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The Effect of Tropospheric Aerosols on the Earth's Radiation Budget: A Parameterization for Climate Models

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  • 1 National Center for Atmospheric Research, Boulder. CO 80307
  • | 2 Luikov Heat and Moss Transfer Institute, Byelorussian Academy of Sciences, Minsk 220728 U.S.S.R.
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Abstract

Guided by the results of doubling-adding solutions to the equation of radiative transfer, we develop a simple technique for incorporating in climate models the effect of the background tropospheric aerosol on solar radiation. Because the atmosphere is practically nonabsorbing for much of the solar spectrum the effects of the tropospheric aerosol on the reflectivity, transmissivity and absorptivity of the atmosphere are adequately accounted for by the properties of a two-layered system with the atmosphere placed above the aerosol layer. The two-stream and delta-Eddington approximations to the radiative transfer equation then provide reasonably accurate estimates of the changes brought about by the aerosol. Furthermore, results of the doubling-adding calculations lead to a simple parameterization for the distribution of absorption by the aerosol within the atmosphere. Using these simple techniques, we calculate the changes caused by models for the naturally occurring tropospheric aerosol in a zonal mean energy balance climate model. The 2–30°C surface cooling caused by the background aerosol is comparable in magnitude but opposite in sign to the temperature changes brought about by the current atmospheric concentrations of N20 and CH4 and by a doubling of CO2. The model results also indicate that even though the background aerosol may decrease the planetary albedo at high latitudes, it causes cooling at all latitudes. We also use the simple techniques to calculate the influence of dust on the planetary albedo of a desert. Here we demonstrate that the interaction of the aerosol scattering with the angular dependence of the surface reflectivity strongly influences the planetary albedo.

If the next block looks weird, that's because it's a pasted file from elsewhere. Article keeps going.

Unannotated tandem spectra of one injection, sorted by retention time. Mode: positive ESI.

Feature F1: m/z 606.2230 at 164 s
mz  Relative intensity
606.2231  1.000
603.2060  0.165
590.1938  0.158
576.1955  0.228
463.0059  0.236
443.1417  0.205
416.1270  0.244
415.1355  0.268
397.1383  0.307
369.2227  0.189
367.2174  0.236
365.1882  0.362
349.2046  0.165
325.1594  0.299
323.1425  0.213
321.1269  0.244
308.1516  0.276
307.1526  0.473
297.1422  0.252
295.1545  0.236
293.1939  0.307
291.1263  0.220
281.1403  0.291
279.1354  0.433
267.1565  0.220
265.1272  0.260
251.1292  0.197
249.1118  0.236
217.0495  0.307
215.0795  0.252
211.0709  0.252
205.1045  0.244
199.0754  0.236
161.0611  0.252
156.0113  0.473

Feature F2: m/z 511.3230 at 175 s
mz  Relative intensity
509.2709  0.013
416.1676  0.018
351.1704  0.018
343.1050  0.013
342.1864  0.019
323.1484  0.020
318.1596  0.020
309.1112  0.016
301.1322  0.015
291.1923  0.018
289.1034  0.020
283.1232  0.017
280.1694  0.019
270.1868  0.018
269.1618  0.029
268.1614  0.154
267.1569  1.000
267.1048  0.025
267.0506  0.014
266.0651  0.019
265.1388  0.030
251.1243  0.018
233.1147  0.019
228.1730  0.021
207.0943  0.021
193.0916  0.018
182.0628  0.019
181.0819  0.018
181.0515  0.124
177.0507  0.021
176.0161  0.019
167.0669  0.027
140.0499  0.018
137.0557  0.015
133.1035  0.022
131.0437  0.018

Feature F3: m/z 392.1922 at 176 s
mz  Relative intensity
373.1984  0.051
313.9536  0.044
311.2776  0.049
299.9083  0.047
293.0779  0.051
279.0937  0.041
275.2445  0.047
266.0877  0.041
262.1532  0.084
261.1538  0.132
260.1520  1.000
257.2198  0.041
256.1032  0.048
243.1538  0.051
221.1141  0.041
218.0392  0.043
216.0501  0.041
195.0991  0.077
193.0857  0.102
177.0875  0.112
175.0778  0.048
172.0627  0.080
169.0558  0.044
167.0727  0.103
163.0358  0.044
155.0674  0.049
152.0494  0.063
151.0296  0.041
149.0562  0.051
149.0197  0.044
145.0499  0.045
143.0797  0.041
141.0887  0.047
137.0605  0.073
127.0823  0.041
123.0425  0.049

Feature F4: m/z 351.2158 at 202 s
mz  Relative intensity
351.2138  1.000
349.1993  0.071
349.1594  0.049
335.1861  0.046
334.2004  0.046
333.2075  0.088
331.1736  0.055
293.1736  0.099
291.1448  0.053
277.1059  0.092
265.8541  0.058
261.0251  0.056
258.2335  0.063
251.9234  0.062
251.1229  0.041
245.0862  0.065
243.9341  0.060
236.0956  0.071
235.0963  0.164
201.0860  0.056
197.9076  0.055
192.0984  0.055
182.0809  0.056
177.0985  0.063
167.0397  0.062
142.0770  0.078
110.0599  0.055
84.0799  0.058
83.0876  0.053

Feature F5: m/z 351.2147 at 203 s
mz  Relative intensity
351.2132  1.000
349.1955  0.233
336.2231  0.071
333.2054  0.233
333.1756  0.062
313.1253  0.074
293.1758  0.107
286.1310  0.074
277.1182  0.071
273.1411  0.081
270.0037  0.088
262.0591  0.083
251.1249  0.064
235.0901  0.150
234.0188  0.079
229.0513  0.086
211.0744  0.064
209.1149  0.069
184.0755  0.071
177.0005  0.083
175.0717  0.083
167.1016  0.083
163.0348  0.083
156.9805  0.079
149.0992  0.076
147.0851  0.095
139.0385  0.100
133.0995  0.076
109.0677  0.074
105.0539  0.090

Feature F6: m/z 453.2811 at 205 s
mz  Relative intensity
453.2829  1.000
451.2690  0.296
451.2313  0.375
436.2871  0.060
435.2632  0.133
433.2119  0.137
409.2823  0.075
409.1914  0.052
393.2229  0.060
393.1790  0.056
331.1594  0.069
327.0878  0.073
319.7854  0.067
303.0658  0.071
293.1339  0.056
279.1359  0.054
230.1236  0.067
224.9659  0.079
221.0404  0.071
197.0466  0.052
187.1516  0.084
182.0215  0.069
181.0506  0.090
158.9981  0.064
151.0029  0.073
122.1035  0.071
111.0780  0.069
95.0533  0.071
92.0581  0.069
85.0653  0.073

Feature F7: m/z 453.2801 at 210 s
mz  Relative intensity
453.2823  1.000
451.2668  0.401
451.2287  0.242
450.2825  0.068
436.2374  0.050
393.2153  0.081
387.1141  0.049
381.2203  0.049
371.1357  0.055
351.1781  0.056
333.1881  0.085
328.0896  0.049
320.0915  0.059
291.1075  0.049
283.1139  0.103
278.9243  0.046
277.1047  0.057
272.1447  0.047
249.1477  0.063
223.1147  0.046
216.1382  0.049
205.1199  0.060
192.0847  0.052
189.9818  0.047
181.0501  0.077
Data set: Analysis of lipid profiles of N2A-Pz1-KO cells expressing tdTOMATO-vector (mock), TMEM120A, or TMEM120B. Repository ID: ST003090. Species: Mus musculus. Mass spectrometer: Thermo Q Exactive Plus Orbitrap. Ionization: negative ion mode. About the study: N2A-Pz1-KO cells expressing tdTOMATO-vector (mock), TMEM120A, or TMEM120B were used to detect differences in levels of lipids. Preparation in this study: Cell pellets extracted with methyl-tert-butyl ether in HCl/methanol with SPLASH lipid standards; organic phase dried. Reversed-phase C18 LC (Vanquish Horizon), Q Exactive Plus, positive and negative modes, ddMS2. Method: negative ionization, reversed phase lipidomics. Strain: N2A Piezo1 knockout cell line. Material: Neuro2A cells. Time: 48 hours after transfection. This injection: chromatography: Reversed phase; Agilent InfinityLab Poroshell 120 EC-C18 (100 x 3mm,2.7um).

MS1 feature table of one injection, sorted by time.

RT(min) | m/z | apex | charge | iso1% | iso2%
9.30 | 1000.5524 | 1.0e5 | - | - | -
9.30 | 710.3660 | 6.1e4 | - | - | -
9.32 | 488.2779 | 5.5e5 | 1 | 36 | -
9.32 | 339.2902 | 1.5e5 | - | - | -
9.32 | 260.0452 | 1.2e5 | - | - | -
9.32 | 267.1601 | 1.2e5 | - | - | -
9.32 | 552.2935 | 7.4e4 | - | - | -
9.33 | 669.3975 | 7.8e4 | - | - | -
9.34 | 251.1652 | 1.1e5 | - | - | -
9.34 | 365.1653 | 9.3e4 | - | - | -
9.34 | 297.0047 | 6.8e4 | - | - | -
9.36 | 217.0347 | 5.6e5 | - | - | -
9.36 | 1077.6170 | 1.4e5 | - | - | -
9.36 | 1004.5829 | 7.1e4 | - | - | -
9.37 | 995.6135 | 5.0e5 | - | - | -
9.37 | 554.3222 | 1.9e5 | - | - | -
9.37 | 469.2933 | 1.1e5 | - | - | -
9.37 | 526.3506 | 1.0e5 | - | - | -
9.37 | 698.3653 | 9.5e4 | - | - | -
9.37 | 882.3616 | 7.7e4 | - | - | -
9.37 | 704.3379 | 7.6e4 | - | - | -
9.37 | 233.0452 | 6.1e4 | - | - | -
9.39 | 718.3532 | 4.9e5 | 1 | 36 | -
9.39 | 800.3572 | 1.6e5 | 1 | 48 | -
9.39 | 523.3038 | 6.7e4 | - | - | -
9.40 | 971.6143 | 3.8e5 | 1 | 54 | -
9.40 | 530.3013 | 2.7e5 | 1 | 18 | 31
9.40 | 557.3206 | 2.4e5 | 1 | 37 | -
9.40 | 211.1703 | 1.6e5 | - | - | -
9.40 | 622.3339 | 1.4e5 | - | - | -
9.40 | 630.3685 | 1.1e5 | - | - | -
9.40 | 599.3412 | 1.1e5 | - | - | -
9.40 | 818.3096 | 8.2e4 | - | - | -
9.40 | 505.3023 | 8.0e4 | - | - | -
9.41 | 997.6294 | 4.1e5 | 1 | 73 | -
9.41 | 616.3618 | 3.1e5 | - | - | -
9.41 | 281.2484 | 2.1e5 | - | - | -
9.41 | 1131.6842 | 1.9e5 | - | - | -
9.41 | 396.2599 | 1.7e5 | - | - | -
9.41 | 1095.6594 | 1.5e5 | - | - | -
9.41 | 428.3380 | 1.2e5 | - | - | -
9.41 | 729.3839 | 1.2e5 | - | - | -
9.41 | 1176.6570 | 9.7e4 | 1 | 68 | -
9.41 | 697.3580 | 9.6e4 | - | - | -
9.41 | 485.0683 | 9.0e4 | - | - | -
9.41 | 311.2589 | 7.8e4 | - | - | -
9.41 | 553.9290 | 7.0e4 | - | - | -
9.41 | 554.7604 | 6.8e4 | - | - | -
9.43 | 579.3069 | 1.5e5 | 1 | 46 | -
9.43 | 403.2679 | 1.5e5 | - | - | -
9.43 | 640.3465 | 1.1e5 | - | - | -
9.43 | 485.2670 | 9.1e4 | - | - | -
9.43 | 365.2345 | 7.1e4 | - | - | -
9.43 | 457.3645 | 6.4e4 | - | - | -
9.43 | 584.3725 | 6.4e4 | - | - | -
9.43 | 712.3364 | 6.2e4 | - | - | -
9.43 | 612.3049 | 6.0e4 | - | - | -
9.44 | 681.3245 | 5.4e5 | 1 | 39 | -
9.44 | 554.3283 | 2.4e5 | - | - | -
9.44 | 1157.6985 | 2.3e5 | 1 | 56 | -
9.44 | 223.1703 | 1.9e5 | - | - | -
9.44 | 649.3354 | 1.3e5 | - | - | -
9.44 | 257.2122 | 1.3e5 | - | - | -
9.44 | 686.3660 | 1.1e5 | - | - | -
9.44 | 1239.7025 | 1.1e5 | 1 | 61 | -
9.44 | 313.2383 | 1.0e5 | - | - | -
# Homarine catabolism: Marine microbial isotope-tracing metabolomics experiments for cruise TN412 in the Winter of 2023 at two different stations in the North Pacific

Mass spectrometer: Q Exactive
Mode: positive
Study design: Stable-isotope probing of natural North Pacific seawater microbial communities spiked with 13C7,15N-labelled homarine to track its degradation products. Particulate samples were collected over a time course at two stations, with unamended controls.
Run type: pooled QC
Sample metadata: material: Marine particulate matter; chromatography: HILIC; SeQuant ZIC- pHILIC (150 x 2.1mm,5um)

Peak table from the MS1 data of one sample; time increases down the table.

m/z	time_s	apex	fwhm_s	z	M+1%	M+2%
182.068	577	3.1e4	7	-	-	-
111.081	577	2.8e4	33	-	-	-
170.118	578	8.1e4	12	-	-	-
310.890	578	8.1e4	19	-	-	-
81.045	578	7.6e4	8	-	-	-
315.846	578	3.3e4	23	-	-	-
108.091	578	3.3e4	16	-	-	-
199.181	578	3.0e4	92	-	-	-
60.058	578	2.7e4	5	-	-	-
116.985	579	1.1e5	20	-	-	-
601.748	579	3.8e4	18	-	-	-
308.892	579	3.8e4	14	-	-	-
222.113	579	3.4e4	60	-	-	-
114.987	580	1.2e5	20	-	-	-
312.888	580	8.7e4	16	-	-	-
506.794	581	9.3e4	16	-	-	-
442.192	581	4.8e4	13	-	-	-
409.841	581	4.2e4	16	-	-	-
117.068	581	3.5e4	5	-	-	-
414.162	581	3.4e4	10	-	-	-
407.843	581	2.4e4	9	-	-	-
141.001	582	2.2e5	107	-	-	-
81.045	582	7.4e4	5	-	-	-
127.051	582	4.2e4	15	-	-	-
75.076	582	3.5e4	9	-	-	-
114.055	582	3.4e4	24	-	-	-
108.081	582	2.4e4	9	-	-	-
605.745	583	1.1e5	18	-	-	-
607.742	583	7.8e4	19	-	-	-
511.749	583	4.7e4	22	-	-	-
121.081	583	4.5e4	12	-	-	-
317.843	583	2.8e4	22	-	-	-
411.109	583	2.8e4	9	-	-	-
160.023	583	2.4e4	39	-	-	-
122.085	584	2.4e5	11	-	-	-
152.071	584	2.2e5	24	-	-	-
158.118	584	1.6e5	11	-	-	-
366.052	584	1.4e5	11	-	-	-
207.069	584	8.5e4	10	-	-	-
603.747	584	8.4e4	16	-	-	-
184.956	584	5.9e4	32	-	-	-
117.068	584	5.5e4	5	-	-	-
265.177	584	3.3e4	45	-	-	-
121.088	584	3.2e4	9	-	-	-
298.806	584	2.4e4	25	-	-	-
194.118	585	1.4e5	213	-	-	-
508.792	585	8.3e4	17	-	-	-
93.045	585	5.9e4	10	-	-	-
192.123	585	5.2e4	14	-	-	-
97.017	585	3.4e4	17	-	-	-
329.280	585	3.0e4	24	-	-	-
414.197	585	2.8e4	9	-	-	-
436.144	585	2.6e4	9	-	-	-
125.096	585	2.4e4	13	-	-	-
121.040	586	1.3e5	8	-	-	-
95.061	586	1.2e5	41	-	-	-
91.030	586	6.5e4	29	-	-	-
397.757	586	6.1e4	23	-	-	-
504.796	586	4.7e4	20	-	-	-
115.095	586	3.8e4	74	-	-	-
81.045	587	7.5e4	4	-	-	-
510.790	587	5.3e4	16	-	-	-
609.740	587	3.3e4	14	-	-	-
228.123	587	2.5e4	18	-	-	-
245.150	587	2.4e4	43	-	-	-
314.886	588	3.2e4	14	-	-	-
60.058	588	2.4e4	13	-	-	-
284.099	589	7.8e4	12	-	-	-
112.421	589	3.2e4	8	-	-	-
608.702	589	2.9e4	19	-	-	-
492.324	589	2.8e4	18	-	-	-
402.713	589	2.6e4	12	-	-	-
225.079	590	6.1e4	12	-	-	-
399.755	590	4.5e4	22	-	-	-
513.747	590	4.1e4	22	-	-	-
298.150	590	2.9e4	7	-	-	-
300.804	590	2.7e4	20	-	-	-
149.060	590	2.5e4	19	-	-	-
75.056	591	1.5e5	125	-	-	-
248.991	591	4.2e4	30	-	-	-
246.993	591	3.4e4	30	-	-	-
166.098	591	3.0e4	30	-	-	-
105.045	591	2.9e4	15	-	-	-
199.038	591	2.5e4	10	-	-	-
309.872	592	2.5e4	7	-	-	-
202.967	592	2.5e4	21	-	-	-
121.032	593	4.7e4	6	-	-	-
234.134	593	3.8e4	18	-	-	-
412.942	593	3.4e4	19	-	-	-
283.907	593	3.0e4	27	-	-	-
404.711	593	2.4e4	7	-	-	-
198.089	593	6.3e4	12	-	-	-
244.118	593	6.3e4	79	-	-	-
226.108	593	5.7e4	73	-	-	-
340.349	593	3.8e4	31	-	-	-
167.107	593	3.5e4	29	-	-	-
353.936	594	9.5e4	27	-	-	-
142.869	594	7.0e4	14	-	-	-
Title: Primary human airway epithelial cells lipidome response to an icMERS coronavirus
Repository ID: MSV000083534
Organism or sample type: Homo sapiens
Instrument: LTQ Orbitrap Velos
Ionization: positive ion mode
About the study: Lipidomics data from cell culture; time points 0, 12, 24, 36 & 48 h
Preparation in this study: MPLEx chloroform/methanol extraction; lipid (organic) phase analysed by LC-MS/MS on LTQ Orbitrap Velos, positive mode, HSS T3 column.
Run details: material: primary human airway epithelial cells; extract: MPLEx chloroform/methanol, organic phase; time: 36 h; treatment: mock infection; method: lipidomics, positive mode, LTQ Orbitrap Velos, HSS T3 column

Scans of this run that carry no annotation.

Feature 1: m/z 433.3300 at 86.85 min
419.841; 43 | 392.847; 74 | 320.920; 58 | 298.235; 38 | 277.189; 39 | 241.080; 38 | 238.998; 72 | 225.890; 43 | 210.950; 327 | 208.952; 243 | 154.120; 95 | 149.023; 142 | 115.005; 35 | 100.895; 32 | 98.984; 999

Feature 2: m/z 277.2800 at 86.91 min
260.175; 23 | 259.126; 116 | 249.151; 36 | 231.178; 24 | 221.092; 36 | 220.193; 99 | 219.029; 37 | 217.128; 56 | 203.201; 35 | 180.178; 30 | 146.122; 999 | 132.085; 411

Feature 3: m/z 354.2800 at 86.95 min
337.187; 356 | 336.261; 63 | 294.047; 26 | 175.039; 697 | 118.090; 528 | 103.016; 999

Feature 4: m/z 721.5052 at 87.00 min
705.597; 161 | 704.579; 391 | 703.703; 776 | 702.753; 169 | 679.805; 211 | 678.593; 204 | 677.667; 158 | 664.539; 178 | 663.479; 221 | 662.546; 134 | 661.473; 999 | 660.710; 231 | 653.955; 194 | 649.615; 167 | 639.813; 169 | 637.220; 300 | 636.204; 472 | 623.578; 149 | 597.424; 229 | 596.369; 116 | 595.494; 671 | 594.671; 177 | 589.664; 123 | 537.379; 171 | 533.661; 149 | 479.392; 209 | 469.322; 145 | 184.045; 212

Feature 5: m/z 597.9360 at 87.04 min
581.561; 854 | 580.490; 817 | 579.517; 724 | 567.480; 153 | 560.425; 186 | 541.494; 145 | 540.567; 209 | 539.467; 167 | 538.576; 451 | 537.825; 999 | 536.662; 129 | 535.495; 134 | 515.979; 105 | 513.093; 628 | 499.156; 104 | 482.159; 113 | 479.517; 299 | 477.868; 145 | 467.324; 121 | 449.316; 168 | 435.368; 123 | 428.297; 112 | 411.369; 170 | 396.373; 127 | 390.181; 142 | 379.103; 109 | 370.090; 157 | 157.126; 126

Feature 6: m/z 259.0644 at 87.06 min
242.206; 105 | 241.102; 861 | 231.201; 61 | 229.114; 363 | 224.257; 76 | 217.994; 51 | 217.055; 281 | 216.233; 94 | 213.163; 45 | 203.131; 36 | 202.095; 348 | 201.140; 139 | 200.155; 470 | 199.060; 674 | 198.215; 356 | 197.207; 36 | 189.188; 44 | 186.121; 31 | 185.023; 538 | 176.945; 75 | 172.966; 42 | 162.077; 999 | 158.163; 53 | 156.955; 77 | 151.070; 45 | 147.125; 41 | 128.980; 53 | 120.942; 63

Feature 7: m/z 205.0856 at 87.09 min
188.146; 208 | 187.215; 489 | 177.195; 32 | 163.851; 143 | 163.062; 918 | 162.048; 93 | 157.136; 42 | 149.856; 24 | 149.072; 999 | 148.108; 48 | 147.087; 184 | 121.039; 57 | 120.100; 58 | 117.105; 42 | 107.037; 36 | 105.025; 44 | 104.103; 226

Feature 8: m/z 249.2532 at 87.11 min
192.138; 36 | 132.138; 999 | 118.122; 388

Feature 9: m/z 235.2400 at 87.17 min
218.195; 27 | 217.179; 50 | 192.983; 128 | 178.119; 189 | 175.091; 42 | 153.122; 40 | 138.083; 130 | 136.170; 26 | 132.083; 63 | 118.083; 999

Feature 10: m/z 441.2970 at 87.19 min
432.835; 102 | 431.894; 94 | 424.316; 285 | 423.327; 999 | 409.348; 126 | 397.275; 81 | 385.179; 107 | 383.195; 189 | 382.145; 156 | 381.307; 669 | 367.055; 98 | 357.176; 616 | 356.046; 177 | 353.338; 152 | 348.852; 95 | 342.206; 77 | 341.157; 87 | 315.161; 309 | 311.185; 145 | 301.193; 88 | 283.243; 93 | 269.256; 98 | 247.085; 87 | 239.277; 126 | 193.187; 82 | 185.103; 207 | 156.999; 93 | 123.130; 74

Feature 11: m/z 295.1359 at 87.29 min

Abstract

Guided by the results of doubling-adding solutions to the equation of radiative transfer, we develop a simple technique for incorporating in climate models the effect of the background tropospheric aerosol on solar radiation. Because the atmosphere is practically nonabsorbing for much of the solar spectrum the effects of the tropospheric aerosol on the reflectivity, transmissivity and absorptivity of the atmosphere are adequately accounted for by the properties of a two-layered system with the atmosphere placed above the aerosol layer. The two-stream and delta-Eddington approximations to the radiative transfer equation then provide reasonably accurate estimates of the changes brought about by the aerosol. Furthermore, results of the doubling-adding calculations lead to a simple parameterization for the distribution of absorption by the aerosol within the atmosphere. Using these simple techniques, we calculate the changes caused by models for the naturally occurring tropospheric aerosol in a zonal mean energy balance climate model. The 2–30°C surface cooling caused by the background aerosol is comparable in magnitude but opposite in sign to the temperature changes brought about by the current atmospheric concentrations of N20 and CH4 and by a doubling of CO2. The model results also indicate that even though the background aerosol may decrease the planetary albedo at high latitudes, it causes cooling at all latitudes. We also use the simple techniques to calculate the influence of dust on the planetary albedo of a desert. Here we demonstrate that the interaction of the aerosol scattering with the angular dependence of the surface reflectivity strongly influences the planetary albedo.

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